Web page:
The Madonnas of Leningrad by Debra Dean
Marina, the main character of The Madonnas of Leningrad, is a 82 year old woman suffering from Alzheimer's. The author attempts to get inside Marina's brains, and shows that while Marina often does not quite know or remember what is going on around her, she still vividly remembers her past, more specifically the winter of 1941 in Leningrad when she worked at the Hermitage Museum and lived in its basement.
While the novel does not exactly bring anything new to the table, I still enjoyed it. It is doubtful that this novel will teach anyone something about the siege that they didn't know or about the living conditions. Dean also uses some of the usual cliches that seem to abound in novels with mothers who have survived events in World War II: just like in A Thread of Grace, Those Who Save Us and various others, the children have very little idea of what their parents were once like since they do not discuss the war. A few scenes in the present are told from Marina's daughter Helen's perspective who has not seen her mother for a while, and is now seeing how much her mother has deteriorated.
Despite these cliches and possible weaknesses, the novel was still a good study of one particular person and what happened to her. Also, as the reader, it was interesting to see some references Marina would make to her past and see how in her state, she had slighlty confused and muddled them. Her family of course does not know what she is referring to and think it is simply the Alzheimer's while the reader knows exactly where her brain is getting some of these images that it then confuses. For example when she tells her daughter in law about a young woman that tried to save her father's life with her breast milk, she is actually confusing real life with one of the paintings that used to hang on the walls of the Hermitage.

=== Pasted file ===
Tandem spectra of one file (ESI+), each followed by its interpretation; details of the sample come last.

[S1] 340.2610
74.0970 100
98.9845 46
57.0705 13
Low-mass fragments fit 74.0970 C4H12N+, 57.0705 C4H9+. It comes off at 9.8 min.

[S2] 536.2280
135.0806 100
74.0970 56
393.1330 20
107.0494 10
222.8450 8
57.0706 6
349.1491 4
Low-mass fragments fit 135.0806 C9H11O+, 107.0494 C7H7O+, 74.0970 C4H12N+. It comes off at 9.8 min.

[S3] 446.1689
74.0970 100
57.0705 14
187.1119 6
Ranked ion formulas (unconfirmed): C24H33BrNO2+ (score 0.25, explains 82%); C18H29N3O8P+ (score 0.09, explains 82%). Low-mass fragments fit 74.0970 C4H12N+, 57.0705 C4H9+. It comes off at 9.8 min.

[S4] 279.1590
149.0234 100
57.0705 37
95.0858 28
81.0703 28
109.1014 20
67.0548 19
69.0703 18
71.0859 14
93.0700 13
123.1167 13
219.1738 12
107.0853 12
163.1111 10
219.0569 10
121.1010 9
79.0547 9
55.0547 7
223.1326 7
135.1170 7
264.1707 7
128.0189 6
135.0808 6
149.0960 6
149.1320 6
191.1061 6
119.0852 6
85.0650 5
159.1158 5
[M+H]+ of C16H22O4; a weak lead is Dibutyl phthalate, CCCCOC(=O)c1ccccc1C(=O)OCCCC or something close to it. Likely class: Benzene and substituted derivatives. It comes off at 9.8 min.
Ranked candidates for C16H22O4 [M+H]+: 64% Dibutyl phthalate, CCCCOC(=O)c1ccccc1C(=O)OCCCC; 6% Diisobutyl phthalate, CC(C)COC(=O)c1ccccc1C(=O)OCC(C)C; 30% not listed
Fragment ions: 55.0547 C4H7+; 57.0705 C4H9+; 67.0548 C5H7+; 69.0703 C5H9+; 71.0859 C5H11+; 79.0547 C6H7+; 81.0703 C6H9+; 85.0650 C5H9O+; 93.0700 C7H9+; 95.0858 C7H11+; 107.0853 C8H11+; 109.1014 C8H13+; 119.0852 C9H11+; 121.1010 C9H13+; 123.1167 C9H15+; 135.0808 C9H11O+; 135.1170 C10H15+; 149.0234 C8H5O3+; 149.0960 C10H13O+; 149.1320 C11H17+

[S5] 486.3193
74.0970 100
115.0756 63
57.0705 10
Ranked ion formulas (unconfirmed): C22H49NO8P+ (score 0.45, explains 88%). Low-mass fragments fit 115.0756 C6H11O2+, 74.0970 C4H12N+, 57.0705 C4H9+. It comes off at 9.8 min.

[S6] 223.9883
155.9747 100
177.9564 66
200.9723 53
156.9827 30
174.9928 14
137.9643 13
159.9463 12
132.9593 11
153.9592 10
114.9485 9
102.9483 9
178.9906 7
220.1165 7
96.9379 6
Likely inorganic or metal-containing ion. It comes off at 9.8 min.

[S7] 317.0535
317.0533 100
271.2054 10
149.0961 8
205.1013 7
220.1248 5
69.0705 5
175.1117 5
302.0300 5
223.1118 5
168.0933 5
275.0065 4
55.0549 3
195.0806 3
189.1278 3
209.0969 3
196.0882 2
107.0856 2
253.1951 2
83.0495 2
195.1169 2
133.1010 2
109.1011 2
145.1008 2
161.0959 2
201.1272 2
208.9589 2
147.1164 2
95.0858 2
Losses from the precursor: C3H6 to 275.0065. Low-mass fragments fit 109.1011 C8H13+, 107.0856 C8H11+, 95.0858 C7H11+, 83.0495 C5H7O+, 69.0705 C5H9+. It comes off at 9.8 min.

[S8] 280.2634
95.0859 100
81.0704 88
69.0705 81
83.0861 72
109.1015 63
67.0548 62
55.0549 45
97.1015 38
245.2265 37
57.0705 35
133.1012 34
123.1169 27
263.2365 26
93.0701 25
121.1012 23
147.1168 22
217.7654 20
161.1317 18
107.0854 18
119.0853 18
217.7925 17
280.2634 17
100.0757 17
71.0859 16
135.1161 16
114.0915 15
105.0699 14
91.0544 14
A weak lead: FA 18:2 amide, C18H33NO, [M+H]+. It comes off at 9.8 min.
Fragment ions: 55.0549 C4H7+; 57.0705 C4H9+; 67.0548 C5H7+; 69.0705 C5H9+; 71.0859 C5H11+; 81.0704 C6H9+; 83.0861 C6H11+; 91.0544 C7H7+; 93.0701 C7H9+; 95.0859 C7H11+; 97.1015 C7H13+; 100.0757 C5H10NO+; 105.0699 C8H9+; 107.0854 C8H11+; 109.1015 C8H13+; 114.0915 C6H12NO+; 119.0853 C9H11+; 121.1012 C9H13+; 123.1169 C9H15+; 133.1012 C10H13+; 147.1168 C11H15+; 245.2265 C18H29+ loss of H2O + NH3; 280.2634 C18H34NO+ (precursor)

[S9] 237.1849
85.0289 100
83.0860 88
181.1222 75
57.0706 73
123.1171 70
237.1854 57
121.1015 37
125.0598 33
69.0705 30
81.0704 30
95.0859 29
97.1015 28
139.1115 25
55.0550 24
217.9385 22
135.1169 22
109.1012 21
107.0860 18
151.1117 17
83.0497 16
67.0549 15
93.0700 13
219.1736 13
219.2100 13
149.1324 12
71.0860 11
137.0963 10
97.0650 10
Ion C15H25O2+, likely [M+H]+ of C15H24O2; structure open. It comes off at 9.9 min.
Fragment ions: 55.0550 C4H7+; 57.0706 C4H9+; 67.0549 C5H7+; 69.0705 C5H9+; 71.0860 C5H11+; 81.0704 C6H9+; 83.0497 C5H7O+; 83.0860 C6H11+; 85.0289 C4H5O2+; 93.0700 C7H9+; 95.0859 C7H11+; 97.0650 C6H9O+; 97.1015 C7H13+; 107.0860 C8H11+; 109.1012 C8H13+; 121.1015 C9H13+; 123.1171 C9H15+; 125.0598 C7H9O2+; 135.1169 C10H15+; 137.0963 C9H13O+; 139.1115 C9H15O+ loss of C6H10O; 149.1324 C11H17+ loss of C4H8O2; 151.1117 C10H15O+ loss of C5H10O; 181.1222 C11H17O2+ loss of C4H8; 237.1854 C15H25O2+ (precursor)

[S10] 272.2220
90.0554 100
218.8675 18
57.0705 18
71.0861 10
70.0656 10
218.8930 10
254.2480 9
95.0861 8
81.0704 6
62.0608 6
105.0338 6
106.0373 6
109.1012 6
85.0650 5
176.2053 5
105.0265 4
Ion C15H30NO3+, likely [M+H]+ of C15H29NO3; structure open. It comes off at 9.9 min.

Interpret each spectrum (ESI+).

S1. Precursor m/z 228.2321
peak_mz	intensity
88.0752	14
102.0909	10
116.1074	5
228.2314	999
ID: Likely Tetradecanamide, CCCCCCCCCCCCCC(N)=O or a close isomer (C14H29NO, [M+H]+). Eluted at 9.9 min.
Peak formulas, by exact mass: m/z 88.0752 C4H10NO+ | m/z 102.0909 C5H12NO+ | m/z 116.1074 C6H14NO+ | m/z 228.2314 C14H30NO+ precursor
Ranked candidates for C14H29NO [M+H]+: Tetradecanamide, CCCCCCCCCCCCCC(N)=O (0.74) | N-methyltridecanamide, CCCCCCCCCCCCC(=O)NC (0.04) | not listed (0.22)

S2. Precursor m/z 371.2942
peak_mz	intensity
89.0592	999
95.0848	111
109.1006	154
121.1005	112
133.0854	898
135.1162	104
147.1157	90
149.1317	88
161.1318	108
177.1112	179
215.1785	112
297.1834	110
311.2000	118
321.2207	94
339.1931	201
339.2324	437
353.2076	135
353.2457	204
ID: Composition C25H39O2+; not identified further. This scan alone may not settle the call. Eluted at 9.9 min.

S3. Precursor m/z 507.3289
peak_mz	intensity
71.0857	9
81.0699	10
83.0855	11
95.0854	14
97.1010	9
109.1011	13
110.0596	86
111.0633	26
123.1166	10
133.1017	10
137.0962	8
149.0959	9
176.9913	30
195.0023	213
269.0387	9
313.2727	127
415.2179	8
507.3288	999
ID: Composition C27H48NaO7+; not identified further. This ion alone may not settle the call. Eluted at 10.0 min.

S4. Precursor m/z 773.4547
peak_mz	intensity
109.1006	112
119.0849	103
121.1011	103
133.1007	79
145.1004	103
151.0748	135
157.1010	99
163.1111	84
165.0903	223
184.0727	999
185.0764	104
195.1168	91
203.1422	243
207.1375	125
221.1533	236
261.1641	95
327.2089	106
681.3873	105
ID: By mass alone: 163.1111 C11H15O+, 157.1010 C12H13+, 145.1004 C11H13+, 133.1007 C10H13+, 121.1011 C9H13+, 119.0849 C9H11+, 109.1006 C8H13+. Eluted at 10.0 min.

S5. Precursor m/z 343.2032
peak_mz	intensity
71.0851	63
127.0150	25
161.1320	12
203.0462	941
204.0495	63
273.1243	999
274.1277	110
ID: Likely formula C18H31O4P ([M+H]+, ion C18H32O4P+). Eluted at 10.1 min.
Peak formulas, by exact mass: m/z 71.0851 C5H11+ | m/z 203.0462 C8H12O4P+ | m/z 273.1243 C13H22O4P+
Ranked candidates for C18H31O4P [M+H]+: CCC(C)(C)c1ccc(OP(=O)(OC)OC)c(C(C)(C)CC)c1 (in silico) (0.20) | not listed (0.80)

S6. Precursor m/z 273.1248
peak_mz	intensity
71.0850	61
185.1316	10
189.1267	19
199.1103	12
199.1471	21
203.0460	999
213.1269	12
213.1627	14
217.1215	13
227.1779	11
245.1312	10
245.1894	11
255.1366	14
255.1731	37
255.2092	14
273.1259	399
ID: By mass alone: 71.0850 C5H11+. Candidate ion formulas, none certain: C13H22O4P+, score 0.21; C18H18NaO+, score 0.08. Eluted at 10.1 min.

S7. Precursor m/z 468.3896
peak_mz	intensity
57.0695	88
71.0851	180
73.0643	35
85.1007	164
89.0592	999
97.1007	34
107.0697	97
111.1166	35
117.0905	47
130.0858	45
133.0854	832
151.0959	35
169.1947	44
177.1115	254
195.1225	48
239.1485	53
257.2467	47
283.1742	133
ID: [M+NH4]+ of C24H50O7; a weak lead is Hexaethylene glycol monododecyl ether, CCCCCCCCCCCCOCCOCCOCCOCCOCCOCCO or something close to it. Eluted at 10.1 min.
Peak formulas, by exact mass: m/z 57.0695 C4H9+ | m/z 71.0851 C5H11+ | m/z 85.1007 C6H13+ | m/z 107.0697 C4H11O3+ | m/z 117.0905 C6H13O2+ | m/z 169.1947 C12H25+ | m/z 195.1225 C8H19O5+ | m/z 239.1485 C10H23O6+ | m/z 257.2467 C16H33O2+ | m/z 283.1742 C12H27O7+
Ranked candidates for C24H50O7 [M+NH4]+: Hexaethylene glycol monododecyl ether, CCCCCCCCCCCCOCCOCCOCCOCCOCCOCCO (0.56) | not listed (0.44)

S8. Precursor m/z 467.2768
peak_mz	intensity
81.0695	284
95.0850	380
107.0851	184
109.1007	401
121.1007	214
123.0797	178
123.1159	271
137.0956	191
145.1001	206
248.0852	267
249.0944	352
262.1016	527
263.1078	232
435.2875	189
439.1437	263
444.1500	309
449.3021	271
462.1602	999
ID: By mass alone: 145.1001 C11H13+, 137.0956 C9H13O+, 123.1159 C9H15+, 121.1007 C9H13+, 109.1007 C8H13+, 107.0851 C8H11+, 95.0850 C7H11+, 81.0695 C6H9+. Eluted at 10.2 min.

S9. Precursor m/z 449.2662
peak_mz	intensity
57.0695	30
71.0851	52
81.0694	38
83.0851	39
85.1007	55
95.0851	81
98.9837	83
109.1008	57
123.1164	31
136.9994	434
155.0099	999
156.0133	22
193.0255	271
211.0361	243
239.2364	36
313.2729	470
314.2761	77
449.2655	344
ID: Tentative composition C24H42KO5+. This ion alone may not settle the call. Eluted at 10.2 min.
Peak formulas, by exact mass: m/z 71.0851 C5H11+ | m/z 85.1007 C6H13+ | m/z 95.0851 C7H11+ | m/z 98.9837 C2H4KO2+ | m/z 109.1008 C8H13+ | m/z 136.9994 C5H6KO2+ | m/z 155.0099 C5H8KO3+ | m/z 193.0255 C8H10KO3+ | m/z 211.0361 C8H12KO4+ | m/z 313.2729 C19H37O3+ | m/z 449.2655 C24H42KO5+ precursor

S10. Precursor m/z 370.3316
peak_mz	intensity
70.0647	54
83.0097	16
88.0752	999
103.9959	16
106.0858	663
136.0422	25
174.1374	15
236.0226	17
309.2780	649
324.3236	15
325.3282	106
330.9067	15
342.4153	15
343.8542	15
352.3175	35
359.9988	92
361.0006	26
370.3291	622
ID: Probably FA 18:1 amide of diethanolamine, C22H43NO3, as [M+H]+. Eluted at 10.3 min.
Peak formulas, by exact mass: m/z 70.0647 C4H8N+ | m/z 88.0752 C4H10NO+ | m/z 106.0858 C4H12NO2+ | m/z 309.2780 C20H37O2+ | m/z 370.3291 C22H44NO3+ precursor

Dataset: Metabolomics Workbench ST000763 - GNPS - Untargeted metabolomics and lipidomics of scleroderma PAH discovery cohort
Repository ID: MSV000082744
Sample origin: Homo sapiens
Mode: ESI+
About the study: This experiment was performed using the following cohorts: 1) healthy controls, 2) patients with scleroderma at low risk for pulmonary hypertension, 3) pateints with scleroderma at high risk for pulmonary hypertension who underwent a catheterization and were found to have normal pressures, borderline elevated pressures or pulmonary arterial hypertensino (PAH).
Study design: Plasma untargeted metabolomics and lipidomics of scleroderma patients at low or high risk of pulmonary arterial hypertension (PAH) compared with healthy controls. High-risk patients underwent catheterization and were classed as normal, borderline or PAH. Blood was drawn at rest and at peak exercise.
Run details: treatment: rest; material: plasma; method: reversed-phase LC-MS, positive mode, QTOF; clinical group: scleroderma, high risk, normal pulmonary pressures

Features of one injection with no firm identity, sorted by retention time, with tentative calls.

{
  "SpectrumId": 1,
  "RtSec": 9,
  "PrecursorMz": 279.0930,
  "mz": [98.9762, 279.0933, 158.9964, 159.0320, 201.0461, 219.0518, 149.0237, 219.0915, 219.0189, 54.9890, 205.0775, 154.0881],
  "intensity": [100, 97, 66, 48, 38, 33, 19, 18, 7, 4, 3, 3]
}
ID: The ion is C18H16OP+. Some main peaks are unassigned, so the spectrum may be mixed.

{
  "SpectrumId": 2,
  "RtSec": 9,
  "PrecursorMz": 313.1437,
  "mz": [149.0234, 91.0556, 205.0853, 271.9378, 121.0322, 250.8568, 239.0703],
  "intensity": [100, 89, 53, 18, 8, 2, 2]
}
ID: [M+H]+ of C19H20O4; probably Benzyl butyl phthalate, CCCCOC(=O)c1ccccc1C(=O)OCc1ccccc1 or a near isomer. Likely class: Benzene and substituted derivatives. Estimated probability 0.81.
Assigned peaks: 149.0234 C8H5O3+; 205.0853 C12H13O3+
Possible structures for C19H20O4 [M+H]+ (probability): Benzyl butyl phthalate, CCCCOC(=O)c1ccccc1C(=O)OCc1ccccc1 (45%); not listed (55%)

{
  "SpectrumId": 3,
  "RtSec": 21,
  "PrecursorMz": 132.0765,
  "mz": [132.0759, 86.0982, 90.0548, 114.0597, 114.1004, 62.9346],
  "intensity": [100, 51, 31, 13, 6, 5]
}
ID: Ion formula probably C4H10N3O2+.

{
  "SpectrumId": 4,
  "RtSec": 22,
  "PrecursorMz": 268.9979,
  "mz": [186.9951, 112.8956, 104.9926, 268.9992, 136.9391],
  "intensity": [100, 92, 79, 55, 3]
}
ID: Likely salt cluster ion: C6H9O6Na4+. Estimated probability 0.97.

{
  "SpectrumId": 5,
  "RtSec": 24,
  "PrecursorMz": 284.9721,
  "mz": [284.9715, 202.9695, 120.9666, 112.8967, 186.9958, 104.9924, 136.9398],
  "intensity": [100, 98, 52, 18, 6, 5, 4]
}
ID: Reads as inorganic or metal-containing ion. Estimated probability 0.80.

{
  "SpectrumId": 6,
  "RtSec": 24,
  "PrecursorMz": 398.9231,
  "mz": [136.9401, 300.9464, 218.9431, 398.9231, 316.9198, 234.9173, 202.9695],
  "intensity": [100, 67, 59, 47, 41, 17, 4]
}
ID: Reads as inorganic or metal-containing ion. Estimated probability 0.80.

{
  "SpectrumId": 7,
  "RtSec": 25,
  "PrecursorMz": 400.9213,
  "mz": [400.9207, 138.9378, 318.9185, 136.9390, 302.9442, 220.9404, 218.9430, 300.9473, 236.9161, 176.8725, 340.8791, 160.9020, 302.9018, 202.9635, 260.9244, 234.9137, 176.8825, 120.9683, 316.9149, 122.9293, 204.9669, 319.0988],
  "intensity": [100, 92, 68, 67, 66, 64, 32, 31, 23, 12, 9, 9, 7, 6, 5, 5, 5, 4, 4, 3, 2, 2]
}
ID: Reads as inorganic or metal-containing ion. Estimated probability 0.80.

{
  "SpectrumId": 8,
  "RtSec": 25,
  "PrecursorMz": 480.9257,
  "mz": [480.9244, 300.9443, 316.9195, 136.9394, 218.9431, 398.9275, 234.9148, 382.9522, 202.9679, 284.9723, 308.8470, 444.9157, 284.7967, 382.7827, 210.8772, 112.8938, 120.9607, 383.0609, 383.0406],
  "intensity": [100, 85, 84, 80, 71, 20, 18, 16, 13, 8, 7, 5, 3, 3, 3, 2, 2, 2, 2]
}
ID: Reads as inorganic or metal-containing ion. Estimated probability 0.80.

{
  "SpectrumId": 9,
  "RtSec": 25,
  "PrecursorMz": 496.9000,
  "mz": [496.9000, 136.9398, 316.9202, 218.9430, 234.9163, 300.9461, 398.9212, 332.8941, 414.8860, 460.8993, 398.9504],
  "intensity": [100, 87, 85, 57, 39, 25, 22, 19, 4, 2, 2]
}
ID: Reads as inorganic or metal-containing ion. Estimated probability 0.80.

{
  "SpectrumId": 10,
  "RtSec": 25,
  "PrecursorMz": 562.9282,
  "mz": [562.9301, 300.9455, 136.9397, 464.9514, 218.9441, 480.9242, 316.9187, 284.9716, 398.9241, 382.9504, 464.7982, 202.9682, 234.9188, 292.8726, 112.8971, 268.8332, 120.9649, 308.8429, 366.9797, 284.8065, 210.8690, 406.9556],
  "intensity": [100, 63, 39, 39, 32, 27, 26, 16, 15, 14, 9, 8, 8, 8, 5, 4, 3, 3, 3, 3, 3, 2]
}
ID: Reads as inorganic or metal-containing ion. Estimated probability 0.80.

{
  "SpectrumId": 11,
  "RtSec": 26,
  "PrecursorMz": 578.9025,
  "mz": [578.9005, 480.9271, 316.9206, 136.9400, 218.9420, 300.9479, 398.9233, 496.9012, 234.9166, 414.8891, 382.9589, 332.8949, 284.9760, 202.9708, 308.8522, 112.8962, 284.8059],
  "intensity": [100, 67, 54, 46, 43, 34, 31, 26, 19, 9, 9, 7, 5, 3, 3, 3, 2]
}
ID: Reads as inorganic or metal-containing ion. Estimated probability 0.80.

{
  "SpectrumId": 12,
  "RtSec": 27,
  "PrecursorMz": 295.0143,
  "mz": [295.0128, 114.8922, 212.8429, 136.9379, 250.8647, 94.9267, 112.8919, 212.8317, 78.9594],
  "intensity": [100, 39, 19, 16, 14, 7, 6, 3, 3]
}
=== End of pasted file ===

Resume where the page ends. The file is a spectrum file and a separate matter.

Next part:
The novel does not wrap everything up tightly: we find out from Dmitri how he and Mirina met again after the war in what sounds like something straight out of a movie, but we don't get too many details beyond a certain point in Marina's life. However, while there are loose holes and questions unanswered, it makes sense since all we know of the past is from inside Mirina's memories and she is focused on a very particular time. As a result, the book never dives into a point beyond that.
Basically, while the novel may not be the most in depth or illuminating about either the topic of Alzheimer's or the Siege of Leningrad, it was still a pleasant way to spend an afternoon. While I wouldn't tell anyone to run out and buy this book, I also wouldn't tell anyone not to read it.